This whole time, I thought I was aware and infallible to the cunning tactics used by marketers. This whole time I thought that I was myself a marketer, and that I always knew when I was being conned and sold to. But I had subconsciously fell for the dirtiest of all marketing ploys: the branding of water. I had chosen the most expensive brand of water, simply because I truly thought Smart Water was smart, that it had something to it. How ridiculously pathetic of me. I felt ashamed and dirty. I was the “average consumer” that marketing studies would always refer to. I was a statistic.

I would not let that be my fate. I went back and got the cheapest water bottle there was. It still had a label, but it was a step in the right direction.

Sometimes, we’re not educated enough about a product to make a clear and unbiased purchasing decision. So we go for the one with the best and most colorful packaging. But water? Come on. If we fall for water marketing, we’ll fall for anything. Let’s start here.

The New & Old

Life is a war between the old and the new. The old becomes history, the new becomes old, the two combine and reproduce to make the new new, and ever onwards. Every generation out does the other, and while it may seem unlikely, our minds will one day shut, its views will freeze, and what we believe will be our truth until death, with no capacity for new. Our children will see us as old and traditional, just as we see our ancestors today. What the next generation sees cannot be seen or understood by previous generations, for they dwell in the land of the old, where the ministers of new dare not enter lest they be victims of dogma and antiprogress. Thus life is subject to the same rules as numbers, namely that you can always add 1. The worn out horses must choose their number and retire, but the energetic young stallions aim for numbers which the elders imagined impossible to fathom, and this cycle has created the ever progressing world around us.


Bitterness takes the best of me
Watching flowers bloom and begging it to me
Your time will come, it says to me
Now now! I try to plea.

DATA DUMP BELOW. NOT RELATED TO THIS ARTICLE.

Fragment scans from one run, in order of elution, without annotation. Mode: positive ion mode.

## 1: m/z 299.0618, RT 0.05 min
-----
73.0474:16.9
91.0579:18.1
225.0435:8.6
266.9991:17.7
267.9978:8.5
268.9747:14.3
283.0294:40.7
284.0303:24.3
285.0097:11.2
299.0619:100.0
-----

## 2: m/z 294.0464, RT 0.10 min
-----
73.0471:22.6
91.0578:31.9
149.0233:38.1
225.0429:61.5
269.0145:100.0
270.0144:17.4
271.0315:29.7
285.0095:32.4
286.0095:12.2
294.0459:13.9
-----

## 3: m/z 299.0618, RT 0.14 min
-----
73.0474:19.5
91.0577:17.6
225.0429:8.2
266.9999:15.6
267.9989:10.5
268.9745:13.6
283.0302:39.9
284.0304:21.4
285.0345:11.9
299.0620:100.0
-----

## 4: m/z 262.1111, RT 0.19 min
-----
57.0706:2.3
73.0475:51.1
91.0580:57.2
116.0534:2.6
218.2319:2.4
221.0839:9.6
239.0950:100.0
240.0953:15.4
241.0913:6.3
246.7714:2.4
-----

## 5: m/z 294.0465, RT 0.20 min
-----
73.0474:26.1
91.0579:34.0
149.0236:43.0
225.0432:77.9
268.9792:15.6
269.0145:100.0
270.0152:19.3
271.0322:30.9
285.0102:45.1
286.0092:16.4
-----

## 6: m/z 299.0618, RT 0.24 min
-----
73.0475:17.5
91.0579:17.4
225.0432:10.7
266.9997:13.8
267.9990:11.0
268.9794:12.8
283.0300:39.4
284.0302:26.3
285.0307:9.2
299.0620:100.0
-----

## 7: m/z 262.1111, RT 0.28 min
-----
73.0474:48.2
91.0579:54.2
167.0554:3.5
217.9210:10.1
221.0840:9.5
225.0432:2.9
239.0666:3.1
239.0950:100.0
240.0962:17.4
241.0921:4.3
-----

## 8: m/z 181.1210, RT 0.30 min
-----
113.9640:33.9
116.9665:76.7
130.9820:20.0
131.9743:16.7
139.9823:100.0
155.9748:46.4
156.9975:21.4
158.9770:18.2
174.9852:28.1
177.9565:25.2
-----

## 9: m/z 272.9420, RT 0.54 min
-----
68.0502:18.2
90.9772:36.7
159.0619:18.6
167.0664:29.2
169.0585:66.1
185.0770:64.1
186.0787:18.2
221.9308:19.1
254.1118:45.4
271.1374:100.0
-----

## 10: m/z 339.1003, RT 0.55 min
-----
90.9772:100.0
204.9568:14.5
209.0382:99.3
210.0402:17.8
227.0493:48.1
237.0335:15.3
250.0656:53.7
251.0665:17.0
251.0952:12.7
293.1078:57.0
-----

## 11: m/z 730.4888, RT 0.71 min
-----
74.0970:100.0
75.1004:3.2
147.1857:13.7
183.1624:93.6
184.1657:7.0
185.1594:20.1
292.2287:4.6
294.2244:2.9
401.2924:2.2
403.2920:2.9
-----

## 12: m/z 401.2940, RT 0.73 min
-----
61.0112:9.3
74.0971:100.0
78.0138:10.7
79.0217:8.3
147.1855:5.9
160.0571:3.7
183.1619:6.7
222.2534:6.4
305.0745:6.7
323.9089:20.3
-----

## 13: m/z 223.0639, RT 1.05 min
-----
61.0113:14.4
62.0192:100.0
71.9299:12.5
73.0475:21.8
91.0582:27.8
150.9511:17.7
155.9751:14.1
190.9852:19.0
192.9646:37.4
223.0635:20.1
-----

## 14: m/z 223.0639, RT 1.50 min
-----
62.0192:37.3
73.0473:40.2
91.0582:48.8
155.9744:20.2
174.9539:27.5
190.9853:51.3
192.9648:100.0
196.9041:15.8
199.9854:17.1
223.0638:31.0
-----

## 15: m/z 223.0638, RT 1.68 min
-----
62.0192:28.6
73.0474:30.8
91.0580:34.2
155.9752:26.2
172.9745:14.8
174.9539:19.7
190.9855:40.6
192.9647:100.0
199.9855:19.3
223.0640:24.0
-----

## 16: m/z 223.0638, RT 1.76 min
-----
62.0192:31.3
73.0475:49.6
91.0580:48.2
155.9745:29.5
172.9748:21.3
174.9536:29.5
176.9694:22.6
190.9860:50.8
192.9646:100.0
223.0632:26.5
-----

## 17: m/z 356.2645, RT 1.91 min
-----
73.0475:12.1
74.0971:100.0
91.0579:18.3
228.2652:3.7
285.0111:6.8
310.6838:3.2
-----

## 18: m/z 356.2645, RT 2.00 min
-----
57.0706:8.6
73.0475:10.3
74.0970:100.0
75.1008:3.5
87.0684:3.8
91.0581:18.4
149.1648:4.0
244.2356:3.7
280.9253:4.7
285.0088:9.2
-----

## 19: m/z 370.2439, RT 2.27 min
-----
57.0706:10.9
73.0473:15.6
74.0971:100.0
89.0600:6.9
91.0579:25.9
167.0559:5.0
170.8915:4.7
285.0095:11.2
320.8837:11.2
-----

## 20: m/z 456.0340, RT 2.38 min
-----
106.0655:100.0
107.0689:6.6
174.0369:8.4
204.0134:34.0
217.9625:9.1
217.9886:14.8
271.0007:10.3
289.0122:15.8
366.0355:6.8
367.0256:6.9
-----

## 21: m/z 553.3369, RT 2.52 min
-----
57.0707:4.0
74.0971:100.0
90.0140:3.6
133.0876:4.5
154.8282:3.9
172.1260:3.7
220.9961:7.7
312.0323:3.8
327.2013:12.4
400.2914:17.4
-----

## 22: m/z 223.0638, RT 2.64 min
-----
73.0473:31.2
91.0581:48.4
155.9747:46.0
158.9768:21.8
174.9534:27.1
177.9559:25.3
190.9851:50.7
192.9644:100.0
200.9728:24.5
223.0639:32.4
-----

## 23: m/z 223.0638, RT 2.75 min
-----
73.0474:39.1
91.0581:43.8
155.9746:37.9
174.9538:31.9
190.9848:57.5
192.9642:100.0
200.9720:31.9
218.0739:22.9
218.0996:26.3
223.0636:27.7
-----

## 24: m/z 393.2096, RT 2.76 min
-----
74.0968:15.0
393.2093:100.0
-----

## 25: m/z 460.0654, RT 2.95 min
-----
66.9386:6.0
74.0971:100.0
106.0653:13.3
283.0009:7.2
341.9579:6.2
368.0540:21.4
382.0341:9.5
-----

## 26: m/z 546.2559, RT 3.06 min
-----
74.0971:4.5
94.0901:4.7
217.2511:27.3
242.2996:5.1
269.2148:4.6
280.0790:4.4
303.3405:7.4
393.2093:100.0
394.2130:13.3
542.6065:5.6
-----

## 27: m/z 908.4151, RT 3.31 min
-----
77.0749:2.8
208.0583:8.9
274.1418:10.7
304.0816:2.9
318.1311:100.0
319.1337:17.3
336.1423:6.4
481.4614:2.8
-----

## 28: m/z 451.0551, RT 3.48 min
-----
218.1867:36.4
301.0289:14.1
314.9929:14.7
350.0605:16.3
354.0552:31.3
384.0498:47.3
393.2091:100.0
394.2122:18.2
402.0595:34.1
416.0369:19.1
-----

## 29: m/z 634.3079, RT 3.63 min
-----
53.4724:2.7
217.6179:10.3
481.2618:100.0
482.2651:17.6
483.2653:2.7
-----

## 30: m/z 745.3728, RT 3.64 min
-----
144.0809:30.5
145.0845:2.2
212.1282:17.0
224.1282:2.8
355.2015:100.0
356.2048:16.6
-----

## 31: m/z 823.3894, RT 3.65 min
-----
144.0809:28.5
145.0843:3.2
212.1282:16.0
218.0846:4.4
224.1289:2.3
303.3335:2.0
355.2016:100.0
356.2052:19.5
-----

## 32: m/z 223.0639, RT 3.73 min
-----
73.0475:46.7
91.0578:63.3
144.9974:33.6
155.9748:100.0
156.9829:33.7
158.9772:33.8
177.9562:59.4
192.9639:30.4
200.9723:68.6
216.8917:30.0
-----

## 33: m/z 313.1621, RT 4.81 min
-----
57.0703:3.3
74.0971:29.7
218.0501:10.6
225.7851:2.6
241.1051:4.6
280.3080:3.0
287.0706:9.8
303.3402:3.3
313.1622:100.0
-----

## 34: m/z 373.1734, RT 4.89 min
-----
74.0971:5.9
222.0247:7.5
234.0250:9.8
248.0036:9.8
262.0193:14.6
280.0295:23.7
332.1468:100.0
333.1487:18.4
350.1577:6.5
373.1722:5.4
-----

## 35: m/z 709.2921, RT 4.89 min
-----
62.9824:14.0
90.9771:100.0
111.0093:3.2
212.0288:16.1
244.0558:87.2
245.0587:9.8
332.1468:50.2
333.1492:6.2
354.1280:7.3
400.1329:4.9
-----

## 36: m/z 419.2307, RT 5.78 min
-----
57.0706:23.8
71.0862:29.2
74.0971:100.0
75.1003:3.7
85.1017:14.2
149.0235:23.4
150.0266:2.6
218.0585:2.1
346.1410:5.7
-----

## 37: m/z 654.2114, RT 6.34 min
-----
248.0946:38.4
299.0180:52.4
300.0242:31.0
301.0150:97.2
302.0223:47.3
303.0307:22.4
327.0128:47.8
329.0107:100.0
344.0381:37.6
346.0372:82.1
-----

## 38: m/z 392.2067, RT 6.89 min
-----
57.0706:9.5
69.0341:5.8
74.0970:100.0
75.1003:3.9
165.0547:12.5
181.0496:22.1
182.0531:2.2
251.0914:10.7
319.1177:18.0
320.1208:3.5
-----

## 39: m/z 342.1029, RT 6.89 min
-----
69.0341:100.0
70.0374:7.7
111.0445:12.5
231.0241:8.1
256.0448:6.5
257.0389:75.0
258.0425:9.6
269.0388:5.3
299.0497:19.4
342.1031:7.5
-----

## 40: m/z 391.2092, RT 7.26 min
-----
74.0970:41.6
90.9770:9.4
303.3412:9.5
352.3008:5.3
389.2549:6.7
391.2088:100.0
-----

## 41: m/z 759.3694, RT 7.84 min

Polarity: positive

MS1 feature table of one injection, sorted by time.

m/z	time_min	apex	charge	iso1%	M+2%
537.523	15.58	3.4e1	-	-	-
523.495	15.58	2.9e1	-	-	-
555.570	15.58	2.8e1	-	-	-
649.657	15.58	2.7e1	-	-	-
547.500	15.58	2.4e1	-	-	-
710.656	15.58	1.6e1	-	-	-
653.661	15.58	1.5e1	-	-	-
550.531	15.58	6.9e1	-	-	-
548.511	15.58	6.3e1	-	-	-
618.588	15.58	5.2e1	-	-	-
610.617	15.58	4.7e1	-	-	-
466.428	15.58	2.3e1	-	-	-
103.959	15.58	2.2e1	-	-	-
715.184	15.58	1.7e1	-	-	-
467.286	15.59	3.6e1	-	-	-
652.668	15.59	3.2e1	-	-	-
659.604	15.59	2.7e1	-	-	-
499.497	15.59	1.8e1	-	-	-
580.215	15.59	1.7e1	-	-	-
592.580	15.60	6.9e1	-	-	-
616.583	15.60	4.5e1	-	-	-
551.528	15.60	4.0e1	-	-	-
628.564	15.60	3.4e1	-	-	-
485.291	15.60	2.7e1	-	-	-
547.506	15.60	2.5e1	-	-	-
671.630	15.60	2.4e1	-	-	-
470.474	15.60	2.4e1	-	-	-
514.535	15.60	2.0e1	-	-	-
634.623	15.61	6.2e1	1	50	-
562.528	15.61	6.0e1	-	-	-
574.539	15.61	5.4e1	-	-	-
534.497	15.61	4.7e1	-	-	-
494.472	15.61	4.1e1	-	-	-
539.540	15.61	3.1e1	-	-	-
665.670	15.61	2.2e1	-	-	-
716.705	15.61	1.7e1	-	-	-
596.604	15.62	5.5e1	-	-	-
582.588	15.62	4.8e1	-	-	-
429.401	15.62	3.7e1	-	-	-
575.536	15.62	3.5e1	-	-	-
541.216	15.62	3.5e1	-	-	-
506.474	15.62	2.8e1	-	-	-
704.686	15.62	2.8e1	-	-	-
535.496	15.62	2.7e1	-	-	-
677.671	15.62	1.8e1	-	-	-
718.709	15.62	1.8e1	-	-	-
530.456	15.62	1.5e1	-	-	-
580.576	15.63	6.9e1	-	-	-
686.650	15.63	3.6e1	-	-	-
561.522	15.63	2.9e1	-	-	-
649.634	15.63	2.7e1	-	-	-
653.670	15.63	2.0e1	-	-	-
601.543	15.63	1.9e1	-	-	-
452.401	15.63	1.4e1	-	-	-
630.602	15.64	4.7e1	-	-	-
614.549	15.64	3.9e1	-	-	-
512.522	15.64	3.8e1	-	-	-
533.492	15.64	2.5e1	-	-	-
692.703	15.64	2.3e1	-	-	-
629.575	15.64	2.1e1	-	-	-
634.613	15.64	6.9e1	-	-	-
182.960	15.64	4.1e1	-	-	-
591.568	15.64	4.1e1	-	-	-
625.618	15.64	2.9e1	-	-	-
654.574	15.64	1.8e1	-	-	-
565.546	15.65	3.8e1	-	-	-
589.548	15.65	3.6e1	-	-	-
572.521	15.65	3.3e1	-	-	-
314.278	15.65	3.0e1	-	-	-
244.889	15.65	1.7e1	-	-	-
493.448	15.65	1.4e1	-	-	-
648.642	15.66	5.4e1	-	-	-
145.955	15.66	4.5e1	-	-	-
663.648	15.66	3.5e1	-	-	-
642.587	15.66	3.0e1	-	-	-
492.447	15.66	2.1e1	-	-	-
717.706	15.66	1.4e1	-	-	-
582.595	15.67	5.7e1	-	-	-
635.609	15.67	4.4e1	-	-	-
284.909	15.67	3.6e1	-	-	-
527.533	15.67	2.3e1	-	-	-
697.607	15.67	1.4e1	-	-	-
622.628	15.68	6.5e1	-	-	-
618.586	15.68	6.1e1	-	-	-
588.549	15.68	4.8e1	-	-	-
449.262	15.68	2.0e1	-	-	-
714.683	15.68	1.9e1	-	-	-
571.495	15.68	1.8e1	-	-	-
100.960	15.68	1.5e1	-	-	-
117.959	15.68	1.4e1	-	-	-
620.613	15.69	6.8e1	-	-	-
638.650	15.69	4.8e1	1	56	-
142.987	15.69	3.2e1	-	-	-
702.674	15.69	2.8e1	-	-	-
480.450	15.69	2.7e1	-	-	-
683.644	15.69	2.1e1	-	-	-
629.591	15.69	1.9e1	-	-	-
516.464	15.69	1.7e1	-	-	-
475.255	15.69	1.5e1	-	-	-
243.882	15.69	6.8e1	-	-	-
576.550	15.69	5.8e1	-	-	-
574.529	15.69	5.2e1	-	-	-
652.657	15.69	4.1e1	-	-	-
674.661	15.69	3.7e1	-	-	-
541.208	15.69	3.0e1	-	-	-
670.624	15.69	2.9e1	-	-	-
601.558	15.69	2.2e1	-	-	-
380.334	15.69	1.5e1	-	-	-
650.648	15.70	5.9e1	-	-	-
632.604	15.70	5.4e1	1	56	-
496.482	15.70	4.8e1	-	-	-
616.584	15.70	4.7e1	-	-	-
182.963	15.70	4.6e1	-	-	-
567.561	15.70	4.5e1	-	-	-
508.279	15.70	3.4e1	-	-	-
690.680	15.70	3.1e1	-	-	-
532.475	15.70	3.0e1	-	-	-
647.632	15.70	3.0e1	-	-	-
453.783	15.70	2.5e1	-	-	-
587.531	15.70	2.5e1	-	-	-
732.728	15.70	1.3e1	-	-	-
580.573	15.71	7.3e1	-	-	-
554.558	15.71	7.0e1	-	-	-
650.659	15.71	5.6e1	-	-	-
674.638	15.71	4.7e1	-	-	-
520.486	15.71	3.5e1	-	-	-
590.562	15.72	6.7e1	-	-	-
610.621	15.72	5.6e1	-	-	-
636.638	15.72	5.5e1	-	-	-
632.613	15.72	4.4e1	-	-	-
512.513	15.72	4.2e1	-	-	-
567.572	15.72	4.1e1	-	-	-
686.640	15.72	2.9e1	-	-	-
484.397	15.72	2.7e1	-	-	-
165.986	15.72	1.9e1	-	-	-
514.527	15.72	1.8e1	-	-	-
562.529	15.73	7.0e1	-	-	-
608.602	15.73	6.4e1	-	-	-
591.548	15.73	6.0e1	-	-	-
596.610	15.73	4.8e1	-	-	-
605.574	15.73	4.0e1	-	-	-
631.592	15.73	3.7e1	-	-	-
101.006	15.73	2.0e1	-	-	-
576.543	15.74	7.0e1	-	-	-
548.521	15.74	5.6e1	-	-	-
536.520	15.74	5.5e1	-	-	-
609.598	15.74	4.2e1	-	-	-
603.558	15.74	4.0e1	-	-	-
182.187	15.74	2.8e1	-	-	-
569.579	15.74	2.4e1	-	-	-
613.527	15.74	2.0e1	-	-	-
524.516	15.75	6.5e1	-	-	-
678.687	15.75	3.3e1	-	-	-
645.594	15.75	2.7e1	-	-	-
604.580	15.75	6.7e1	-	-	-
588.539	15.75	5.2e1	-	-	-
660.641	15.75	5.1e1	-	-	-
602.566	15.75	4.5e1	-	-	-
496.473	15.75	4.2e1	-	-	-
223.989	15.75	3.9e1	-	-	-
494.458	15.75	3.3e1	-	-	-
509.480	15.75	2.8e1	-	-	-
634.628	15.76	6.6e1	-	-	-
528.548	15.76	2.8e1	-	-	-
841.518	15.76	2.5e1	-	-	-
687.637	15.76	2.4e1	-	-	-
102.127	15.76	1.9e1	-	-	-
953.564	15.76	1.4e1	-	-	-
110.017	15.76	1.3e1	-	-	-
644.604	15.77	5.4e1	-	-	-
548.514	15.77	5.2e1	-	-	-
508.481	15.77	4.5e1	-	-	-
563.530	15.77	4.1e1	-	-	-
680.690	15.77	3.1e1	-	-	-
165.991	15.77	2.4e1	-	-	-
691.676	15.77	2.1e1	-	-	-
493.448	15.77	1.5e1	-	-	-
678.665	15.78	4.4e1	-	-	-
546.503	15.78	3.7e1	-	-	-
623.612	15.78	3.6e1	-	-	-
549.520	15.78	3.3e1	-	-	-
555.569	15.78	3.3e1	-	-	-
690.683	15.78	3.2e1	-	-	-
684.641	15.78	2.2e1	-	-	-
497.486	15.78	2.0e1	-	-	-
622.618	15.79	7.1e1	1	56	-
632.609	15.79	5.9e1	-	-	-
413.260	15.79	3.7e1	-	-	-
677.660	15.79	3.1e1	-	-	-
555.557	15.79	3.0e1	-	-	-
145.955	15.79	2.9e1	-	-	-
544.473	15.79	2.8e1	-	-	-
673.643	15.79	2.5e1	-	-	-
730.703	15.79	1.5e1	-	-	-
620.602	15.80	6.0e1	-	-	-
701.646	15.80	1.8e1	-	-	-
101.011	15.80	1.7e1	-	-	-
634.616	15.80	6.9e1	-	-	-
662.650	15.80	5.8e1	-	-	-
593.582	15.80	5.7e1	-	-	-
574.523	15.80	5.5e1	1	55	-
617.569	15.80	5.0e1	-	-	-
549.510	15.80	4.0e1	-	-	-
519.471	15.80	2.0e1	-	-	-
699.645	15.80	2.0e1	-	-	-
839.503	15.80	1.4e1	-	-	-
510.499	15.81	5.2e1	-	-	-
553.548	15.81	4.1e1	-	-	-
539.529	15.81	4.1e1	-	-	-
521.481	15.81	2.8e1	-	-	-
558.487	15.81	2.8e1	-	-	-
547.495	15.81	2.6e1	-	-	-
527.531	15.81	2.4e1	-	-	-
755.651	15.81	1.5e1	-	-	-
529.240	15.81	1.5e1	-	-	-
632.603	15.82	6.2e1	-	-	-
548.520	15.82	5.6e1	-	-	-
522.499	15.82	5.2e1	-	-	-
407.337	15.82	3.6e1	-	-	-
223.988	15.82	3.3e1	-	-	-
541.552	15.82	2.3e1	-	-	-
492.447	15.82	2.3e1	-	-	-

No! no! it cannot be!
To every seed an intricacy!
So longer I wait, till the day I see.

The Coldest Winter

Dear love,

I write this to speak to you. To tell you who I am and which parts of me have been missing. I have become a monster. Life has robbed me of my sanity. I used to be normal, and normal in the good sense, not the conformative sense. The kind of normal crazy people wish they could be. I find myself on a very dark planet, lost beyond recognition. I know very little of what is happening in my life. Everything seems to be happening all at once and nothing at all. The worst part about being selfish, rather, the punishment that all selfish people must suffer, is that they are blind to their selfish ways. I don’t remember how I became so selfish. It happened so innocently, through harsh and long days. I guess I’ve always been a little selfish; maybe it has to do with the path I grew up on. But in the last couple rememberable winters, I have been a monster; a man consumed by the mysteries and darkness of his consciousness. The road I have been on has had curves, potholes, and bridges that cut short. I guess you can say I’m swimming in dark waters now, a whaling whale lost in the middle of a dark moonless sea. The howls of emptiness are all I hear. Every flying carpet I stood on was pulled from beneath my feet while in air. I think, during all this, that men before me too have sailed these dark waters, and they all return from their journey with treasures. But even the thought of treasure cannot please me now. A treasure is a cycle, not an object. It is a process. And this saddens me; that I know I cannot fool myself. I long to believe in paradise island, to believe in something more than myself. How I wish I could unload the burdens atop my shoulder unto something else. But I know no one can carry it but I. Many a people, seeing your shoulders sunk below your waist, will sympathize and wish to help, to carry some of your burden. But it is only you that can incubate your misfortunes into fortunes. And by the nature of cause and effect, this has made me selfish.

It is February, in what now seems the second year of this long and brutal winter. It is as coldest a winter I’ve ever seen. I am desolate; a damaged machine searching this barren planet for a tool that might fix the sorrows and malfunctions; for a tool which I do not know the shape nor sight of. A computer is a machine that repeats processes. By this definition, a living man, full of soul and bliss, can become a matter of ones and zeros without his consent nor awareness. What was to be gained, I thought, in my conquest to maximize the amount of hours to myself by forcefully abrupting any time given to others, was happiness. Our mathematically lustered minds are keen to believe that more yields more. But I have gained less, and have lost all. To what end I say, has all this gone to? I have stolen all the time to myself as one man could possibly bear, but I have not been the wiser. No, something has been off. This is where I look back to the moral laws I have been taught, and understand their significance. They were right, I say now. To be selfish is to be cruel not to others, but to yourself. Our written code is modeled after our instinctual morals and behavior, not the other way around. I realize this now. It all makes sense. Not that it really matters. Making sense of one thing has never in the end helped make sense of anything.